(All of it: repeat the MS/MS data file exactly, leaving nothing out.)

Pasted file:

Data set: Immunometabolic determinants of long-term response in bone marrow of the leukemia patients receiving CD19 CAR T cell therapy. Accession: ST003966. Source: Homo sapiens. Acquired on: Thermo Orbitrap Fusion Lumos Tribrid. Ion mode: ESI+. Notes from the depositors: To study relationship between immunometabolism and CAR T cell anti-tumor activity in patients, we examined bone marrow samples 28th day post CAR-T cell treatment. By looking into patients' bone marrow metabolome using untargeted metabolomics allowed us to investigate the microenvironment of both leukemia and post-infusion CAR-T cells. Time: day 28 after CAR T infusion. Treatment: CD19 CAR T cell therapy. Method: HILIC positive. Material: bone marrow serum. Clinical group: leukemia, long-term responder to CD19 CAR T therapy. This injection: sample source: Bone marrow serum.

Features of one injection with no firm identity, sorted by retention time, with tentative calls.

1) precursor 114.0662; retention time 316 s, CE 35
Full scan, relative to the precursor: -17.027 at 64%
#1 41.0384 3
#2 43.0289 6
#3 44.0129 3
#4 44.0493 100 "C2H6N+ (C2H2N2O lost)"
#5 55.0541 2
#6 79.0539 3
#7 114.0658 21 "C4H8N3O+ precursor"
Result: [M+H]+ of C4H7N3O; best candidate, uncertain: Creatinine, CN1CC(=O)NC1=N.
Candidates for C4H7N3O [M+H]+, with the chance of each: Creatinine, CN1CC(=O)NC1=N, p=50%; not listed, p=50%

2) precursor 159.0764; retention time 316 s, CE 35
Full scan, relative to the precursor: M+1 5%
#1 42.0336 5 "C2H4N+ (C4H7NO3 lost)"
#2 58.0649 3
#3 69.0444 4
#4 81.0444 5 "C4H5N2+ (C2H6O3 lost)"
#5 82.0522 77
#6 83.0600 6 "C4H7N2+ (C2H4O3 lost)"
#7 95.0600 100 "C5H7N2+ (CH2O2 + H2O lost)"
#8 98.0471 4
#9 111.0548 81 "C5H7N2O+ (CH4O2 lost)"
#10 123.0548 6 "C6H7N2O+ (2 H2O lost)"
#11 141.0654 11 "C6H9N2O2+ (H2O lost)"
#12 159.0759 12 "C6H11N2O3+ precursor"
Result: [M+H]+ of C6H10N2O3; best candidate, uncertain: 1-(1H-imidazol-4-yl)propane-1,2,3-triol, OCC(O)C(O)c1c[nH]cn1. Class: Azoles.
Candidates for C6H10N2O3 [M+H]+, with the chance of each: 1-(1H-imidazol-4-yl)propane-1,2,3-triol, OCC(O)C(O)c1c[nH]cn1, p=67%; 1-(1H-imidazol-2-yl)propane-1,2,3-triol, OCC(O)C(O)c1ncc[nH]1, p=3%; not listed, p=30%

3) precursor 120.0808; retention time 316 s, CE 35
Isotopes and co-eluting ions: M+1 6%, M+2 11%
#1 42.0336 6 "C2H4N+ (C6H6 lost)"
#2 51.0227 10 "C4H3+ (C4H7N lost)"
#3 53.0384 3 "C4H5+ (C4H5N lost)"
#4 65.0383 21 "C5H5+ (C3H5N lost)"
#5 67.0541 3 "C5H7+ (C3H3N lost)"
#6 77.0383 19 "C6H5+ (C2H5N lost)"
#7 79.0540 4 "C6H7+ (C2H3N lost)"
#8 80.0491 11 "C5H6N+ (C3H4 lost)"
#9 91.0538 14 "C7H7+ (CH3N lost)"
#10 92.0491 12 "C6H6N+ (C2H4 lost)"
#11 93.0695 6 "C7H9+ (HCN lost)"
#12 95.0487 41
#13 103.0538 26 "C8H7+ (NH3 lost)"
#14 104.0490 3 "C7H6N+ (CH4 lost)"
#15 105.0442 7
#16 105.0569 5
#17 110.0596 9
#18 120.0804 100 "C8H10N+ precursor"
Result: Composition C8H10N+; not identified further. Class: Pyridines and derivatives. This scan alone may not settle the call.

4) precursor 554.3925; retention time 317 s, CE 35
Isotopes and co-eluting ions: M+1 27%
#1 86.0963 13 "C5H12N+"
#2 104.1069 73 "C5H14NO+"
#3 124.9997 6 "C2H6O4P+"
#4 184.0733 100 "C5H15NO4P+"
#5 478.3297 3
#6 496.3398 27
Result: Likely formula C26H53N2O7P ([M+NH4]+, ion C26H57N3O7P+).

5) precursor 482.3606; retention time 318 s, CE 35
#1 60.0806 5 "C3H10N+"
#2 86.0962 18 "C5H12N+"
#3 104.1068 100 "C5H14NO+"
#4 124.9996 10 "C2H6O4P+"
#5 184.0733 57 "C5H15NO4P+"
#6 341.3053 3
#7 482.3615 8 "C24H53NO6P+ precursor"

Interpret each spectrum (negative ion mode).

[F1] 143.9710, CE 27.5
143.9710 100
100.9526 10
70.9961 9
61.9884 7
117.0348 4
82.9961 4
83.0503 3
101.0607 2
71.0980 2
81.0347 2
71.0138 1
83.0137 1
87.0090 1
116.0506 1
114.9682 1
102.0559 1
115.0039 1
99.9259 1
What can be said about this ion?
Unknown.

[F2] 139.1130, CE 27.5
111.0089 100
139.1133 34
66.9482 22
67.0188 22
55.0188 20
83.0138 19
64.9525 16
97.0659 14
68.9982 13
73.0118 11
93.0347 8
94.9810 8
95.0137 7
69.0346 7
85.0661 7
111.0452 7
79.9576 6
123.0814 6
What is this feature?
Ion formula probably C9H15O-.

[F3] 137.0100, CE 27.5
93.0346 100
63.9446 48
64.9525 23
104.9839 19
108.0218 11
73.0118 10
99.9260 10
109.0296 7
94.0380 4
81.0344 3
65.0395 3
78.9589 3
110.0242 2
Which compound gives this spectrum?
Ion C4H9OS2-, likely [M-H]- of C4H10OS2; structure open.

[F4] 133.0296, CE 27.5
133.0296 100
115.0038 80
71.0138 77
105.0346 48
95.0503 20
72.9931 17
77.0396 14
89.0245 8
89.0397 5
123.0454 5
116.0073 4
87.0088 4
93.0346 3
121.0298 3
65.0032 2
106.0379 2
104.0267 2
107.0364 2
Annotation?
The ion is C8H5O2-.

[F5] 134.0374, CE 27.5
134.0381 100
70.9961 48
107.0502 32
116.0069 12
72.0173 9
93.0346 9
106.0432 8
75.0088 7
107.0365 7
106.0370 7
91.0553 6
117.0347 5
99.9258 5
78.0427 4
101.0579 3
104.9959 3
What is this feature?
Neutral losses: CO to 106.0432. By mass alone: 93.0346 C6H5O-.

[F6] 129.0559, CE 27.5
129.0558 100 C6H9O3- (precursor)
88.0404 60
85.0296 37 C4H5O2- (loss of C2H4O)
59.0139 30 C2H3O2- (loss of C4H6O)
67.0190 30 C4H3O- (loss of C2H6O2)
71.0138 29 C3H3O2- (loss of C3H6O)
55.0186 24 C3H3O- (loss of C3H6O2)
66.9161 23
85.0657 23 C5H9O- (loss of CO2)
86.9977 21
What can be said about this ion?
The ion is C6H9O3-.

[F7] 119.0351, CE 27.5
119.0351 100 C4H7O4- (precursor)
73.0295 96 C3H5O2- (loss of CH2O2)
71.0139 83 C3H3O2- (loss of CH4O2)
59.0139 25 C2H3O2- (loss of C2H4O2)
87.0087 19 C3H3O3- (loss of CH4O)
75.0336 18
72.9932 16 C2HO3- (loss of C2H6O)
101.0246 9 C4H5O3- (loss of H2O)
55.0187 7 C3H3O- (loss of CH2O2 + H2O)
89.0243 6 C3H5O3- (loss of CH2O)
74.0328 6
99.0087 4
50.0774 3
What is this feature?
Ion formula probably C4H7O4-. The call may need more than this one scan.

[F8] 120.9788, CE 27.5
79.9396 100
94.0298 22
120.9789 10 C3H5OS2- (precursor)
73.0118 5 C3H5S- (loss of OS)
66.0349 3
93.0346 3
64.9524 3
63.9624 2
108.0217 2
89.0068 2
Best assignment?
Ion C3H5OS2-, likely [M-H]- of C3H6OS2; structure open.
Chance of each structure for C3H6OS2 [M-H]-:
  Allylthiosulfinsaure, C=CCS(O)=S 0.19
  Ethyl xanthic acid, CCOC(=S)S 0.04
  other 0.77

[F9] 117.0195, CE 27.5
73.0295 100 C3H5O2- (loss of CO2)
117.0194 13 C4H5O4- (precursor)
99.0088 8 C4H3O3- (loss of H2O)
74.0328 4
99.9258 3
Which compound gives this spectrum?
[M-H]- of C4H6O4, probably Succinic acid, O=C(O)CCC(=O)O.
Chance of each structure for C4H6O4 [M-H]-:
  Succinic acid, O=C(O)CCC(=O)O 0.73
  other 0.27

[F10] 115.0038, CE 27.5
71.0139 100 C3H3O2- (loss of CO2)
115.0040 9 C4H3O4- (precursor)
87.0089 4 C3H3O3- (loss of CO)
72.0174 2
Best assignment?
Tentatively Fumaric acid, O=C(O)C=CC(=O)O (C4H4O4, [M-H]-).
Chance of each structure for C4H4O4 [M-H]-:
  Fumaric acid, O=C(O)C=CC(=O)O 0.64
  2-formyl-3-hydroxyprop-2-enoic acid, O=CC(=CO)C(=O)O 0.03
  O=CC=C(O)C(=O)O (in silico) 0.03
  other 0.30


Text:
Data set: Immunometabolic determinants of long-term response in bone marrow of the leukemia patients receiving CD19 CAR T cell therapy. Accession: ST003966. Source: Homo sapiens. Acquired on: Thermo Orbitrap Fusion Lumos Tribrid. Ion mode: ESI+. Notes from the depositors: To study relationship between immunometabolism and CAR T cell anti-tumor activity in patients, we examined bone marrow samples 28th day post CAR-T cell treatment. By looking into patients' bone marrow metabolome using untargeted metabolomics allowed us to investigate the microenvironment of both leukemia and post-infusion CAR-T cells. Time: day 28 after CAR T infusion. Treatment: CD19 CAR T cell therapy. Method: HILIC positive. Material: bone marrow serum. Clinical group: leukemia, long-term responder to CD19 CAR T therapy. This injection: sample source: Bone marrow serum.

Features of one injection with no firm identity, sorted by retention time, with tentative calls.

1) precursor 114.0662; retention time 316 s, CE 35
Full scan, relative to the precursor: -17.027 at 64%
#1 41.0384 3
#2 43.0289 6
#3 44.0129 3
#4 44.0493 100 "C2H6N+ (C2H2N2O lost)"
#5 55.0541 2
#6 79.0539 3
#7 114.0658 21 "C4H8N3O+ precursor"
Result: [M+H]+ of C4H7N3O; best candidate, uncertain: Creatinine, CN1CC(=O)NC1=N.
Candidates for C4H7N3O [M+H]+, with the chance of each: Creatinine, CN1CC(=O)NC1=N, p=50%; not listed, p=50%

2) precursor 159.0764; retention time 316 s, CE 35
Full scan, relative to the precursor: M+1 5%
#1 42.0336 5 "C2H4N+ (C4H7NO3 lost)"
#2 58.0649 3
#3 69.0444 4
#4 81.0444 5 "C4H5N2+ (C2H6O3 lost)"
#5 82.0522 77
#6 83.0600 6 "C4H7N2+ (C2H4O3 lost)"
#7 95.0600 100 "C5H7N2+ (CH2O2 + H2O lost)"
#8 98.0471 4
#9 111.0548 81 "C5H7N2O+ (CH4O2 lost)"
#10 123.0548 6 "C6H7N2O+ (2 H2O lost)"
#11 141.0654 11 "C6H9N2O2+ (H2O lost)"
#12 159.0759 12 "C6H11N2O3+ precursor"
Result: [M+H]+ of C6H10N2O3; best candidate, uncertain: 1-(1H-imidazol-4-yl)propane-1,2,3-triol, OCC(O)C(O)c1c[nH]cn1. Class: Azoles.
Candidates for C6H10N2O3 [M+H]+, with the chance of each: 1-(1H-imidazol-4-yl)propane-1,2,3-triol, OCC(O)C(O)c1c[nH]cn1, p=67%; 1-(1H-imidazol-2-yl)propane-1,2,3-triol, OCC(O)C(O)c1ncc[nH]1, p=3%; not listed, p=30%

3) precursor 120.0808; retention time 316 s, CE 35
Isotopes and co-eluting ions: M+1 6%, M+2 11%
#1 42.0336 6 "C2H4N+ (C6H6 lost)"
#2 51.0227 10 "C4H3+ (C4H7N lost)"
#3 53.0384 3 "C4H5+ (C4H5N lost)"
#4 65.0383 21 "C5H5+ (C3H5N lost)"
#5 67.0541 3 "C5H7+ (C3H3N lost)"
#6 77.0383 19 "C6H5+ (C2H5N lost)"
#7 79.0540 4 "C6H7+ (C2H3N lost)"
#8 80.0491 11 "C5H6N+ (C3H4 lost)"
#9 91.0538 14 "C7H7+ (CH3N lost)"
#10 92.0491 12 "C6H6N+ (C2H4 lost)"
#11 93.0695 6 "C7H9+ (HCN lost)"
#12 95.0487 41
#13 103.0538 26 "C8H7+ (NH3 lost)"
#14 104.0490 3 "C7H6N+ (CH4 lost)"
#15 105.0442 7
#16 105.0569 5
#17 110.0596 9
#18 120.0804 100 "C8H10N+ precursor"
Result: Composition C8H10N+; not identified further. Class: Pyridines and derivatives. This scan alone may not settle the call.

4) precursor 554.3925; retention time 317 s, CE 35
Isotopes and co-eluting ions: M+1 27%
#1 86.0963 13 "C5H12N+"
#2 104.1069 73 "C5H14NO+"
#3 124.9997 6 "C2H6O4P+"
#4 184.0733 100 "C5H15NO4P+"
#5 478.3297 3
#6 496.3398 27
Result: Likely formula C26H53N2O7P ([M+NH4]+, ion C26H57N3O7P+).

5) precursor 482.3606; retention time 318 s, CE 35
#1 60.0806 5 "C3H10N+"
#2 86.0962 18 "C5H12N+"
#3 104.1068 100 "C5H14NO+"
#4 124.9996 10 "C2H6O4P+"
#5 184.0733 57 "C5H15NO4P+"
#6 341.3053 3
#7 482.3615 8 "C24H53NO6P+ precursor"

Interpret each spectrum (negative ion mode).

[F1] 143.9710, CE 27.5
143.9710 100
100.9526 10
70.9961 9
61.9884 7
117.0348 4
82.9961 4
83.0503 3
101.0607 2
71.0980 2
81.0347 2
71.0138 1
83.0137 1
87.0090 1
116.0506 1
114.9682 1
102.0559 1
115.0039 1
99.9259 1
What can be said about this ion?
Unknown.

[F2] 139.1130, CE 27.5
111.0089 100
139.1133 34
66.9482 22
67.0188 22
55.0188 20
83.0138 19
64.9525 16
97.0659 14
68.9982 13
73.0118 11
93.0347 8
94.9810 8
95.0137 7
69.0346 7
85.0661 7
111.0452 7
79.9576 6
123.0814 6
What is this feature?
Ion formula probably C9H15O-.

[F3] 137.0100, CE 27.5
93.0346 100
63.9446 48
64.9525 23
104.9839 19
108.0218 11
73.0118 10
99.9260 10
109.0296 7
94.0380 4
81.0344 3
65.0395 3
78.9589 3
110.0242 2
Which compound gives this spectrum?
Ion C4H9OS2-, likely [M-H]- of C4H10OS2; structure open.

[F4] 133.0296, CE 27.5
133.0296 100
115.0038 80
71.0138 77
105.0346 48
95.0503 20
72.9931 17
77.0396 14
89.0245 8
89.0397 5
123.0454 5
116.0073 4
87.0088 4
93.0346 3
121.0298 3
65.0032 2
106.0379 2
104.0267 2
107.0364 2
Annotation?
The ion is C8H5O2-.

[F5] 134.0374, CE 27.5
134.0381 100
70.9961 48
107.0502 32
116.0069 12
72.0173 9
93.0346 9
106.0432 8
75.0088 7
107.0365 7
106.0370 7
91.0553 6
117.0347 5
99.9258 5
78.0427 4
101.0579 3
104.9959 3
What is this feature?
Neutral losses: CO to 106.0432. By mass alone: 93.0346 C6H5O-.

[F6] 129.0559, CE 27.5
129.0558 100 C6H9O3- (precursor)
88.0404 60
85.0296 37 C4H5O2- (loss of C2H4O)
59.0139 30 C2H3O2- (loss of C4H6O)
67.0190 30 C4H3O- (loss of C2H6O2)
71.0138 29 C3H3O2- (loss of C3H6O)
55.0186 24 C3H3O- (loss of C3H6O2)
66.9161 23
85.0657 23 C5H9O- (loss of CO2)
86.9977 21
What can be said about this ion?
The ion is C6H9O3-.

[F7] 119.0351, CE 27.5
119.0351 100 C4H7O4- (precursor)
73.0295 96 C3H5O2- (loss of CH2O2)
71.0139 83 C3H3O2- (loss of CH4O2)
59.0139 25 C2H3O2- (loss of C2H4O2)
87.0087 19 C3H3O3- (loss of CH4O)
75.0336 18
72.9932 16 C2HO3- (loss of C2H6O)
101.0246 9 C4H5O3- (loss of H2O)
55.0187 7 C3H3O- (loss of CH2O2 + H2O)
89.0243 6 C3H5O3- (loss of CH2O)
74.0328 6
99.0087 4
50.0774 3
What is this feature?
Ion formula probably C4H7O4-. The call may need more than this one scan.

[F8] 120.9788, CE 27.5
79.9396 100
94.0298 22
120.9789 10 C3H5OS2- (precursor)
73.0118 5 C3H5S- (loss of OS)
66.0349 3
93.0346 3
64.9524 3
63.9624 2
108.0217 2
89.0068 2
Best assignment?
Ion C3H5OS2-, likely [M-H]- of C3H6OS2; structure open.
Chance of each structure for C3H6OS2 [M-H]-:
  Allylthiosulfinsaure, C=CCS(O)=S 0.19
  Ethyl xanthic acid, CCOC(=S)S 0.04
  other 0.77

[F9] 117.0195, CE 27.5
73.0295 100 C3H5O2- (loss of CO2)
117.0194 13 C4H5O4- (precursor)
99.0088 8 C4H3O3- (loss of H2O)
74.0328 4
99.9258 3
Which compound gives this spectrum?
[M-H]- of C4H6O4, probably Succinic acid, O=C(O)CCC(=O)O.
Chance of each structure for C4H6O4 [M-H]-:
  Succinic acid, O=C(O)CCC(=O)O 0.73
  other 0.27

[F10] 115.0038, CE 27.5
71.0139 100 C3H3O2- (loss of CO2)
115.0040 9 C4H3O4- (precursor)
87.0089 4 C3H3O3- (loss of CO)
72.0174 2
Best assignment?
Tentatively Fumaric acid, O=C(O)C=CC(=O)O (C4H4O4, [M-H]-).
Chance of each structure for C4H4O4 [M-H]-:
  Fumaric acid, O=C(O)C=CC(=O)O 0.64
  2-formyl-3-hydroxyprop-2-enoic acid, O=CC(=CO)C(=O)O 0.03
  O=CC=C(O)C(=O)O (in silico) 0.03
  other 0.30